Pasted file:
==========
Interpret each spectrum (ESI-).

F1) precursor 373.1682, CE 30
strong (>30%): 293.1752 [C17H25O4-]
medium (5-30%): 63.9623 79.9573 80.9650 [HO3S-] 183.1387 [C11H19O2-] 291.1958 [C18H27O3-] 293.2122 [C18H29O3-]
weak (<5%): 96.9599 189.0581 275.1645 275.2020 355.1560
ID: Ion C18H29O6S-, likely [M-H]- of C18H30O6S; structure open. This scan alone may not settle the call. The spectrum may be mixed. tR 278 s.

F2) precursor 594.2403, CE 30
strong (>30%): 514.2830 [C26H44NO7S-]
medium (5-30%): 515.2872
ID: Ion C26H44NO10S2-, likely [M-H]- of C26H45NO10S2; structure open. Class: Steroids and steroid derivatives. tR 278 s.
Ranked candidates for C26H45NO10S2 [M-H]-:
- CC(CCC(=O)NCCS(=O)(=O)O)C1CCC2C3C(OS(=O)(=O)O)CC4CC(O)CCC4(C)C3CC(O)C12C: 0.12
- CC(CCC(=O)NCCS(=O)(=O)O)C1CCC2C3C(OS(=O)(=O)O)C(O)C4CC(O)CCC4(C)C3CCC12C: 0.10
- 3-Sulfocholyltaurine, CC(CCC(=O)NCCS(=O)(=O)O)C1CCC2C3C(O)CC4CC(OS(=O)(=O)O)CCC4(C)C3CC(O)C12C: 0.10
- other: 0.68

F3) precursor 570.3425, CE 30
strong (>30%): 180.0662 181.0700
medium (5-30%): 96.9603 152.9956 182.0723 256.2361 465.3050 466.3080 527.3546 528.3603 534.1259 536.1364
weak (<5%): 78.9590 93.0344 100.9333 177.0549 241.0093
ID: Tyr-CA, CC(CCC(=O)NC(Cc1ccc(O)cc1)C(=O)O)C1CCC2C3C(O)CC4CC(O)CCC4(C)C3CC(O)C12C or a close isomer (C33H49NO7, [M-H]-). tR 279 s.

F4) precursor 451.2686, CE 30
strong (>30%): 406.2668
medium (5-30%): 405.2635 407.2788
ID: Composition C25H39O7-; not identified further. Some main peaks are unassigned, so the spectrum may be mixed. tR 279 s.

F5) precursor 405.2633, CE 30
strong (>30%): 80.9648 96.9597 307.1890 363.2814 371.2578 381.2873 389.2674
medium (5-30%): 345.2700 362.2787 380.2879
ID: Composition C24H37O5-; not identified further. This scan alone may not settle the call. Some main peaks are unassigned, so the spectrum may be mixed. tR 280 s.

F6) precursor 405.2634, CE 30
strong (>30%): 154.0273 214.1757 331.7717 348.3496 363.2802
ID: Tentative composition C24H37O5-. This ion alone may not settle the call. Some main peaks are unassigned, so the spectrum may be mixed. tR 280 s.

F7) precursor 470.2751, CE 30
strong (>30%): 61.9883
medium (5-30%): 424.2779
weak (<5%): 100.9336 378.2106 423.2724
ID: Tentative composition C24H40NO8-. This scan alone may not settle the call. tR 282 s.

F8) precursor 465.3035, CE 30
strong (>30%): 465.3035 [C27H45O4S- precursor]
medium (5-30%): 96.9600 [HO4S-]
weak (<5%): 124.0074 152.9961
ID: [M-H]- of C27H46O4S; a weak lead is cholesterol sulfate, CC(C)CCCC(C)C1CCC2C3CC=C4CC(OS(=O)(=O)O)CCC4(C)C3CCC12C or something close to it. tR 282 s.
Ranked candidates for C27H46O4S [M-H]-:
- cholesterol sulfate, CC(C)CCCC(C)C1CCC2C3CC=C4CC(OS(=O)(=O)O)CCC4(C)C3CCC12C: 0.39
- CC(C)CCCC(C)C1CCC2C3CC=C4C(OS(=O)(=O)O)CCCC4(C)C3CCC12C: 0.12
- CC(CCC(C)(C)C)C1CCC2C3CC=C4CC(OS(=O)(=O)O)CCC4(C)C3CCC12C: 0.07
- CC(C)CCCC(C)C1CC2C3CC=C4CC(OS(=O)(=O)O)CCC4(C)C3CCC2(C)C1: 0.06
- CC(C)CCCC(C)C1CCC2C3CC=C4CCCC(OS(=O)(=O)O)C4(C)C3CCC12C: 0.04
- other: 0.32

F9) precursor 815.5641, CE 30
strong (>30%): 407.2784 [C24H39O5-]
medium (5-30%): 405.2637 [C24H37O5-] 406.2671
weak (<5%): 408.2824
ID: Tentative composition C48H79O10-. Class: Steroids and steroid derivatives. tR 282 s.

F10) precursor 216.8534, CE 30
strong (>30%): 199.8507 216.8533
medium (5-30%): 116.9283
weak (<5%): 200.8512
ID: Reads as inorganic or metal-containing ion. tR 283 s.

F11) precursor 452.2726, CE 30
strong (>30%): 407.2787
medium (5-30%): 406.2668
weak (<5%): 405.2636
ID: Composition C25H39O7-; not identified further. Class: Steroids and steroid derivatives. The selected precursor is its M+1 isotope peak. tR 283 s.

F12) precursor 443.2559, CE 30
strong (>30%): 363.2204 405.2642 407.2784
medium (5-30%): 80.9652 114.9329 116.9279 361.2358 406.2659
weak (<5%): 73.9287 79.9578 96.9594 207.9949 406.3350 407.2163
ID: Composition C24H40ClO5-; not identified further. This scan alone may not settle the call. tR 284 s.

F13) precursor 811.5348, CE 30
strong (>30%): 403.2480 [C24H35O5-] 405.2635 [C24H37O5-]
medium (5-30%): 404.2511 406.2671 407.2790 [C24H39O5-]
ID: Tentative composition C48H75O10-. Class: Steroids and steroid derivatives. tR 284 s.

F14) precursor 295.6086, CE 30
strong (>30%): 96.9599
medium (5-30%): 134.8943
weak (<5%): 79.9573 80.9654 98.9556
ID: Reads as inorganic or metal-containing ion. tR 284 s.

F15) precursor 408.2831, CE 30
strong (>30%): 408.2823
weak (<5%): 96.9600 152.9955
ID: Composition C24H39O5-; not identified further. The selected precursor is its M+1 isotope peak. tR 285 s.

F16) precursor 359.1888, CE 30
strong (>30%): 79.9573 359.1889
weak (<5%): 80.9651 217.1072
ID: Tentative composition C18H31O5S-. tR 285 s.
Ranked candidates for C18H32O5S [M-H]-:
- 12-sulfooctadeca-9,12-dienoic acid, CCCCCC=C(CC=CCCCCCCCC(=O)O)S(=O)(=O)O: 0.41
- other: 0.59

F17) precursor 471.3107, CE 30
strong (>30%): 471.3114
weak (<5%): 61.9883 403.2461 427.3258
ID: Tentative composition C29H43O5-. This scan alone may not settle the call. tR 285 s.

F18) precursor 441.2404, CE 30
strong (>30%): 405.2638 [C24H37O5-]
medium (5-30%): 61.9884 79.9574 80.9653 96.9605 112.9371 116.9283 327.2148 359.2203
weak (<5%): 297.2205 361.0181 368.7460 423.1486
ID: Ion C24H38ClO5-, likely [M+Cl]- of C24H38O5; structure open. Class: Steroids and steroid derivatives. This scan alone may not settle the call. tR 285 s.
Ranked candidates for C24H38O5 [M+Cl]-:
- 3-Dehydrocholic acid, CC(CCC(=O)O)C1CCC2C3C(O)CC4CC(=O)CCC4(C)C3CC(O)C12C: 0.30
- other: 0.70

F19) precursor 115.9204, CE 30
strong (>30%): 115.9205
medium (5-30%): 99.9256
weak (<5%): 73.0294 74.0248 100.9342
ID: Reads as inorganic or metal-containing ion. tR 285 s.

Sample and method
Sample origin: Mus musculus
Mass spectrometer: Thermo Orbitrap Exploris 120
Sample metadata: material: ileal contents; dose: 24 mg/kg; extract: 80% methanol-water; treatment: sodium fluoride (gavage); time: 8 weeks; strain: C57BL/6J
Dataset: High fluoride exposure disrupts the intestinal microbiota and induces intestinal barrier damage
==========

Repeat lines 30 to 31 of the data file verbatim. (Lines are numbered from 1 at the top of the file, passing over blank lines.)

strong (>30%): 154.0273 214.1757 331.7717 348.3496 363.2802
ID: Tentative composition C24H37O5-. This ion alone may not settle the call. Some main peaks are unassigned, so the spectrum may be mixed. tR 280 s.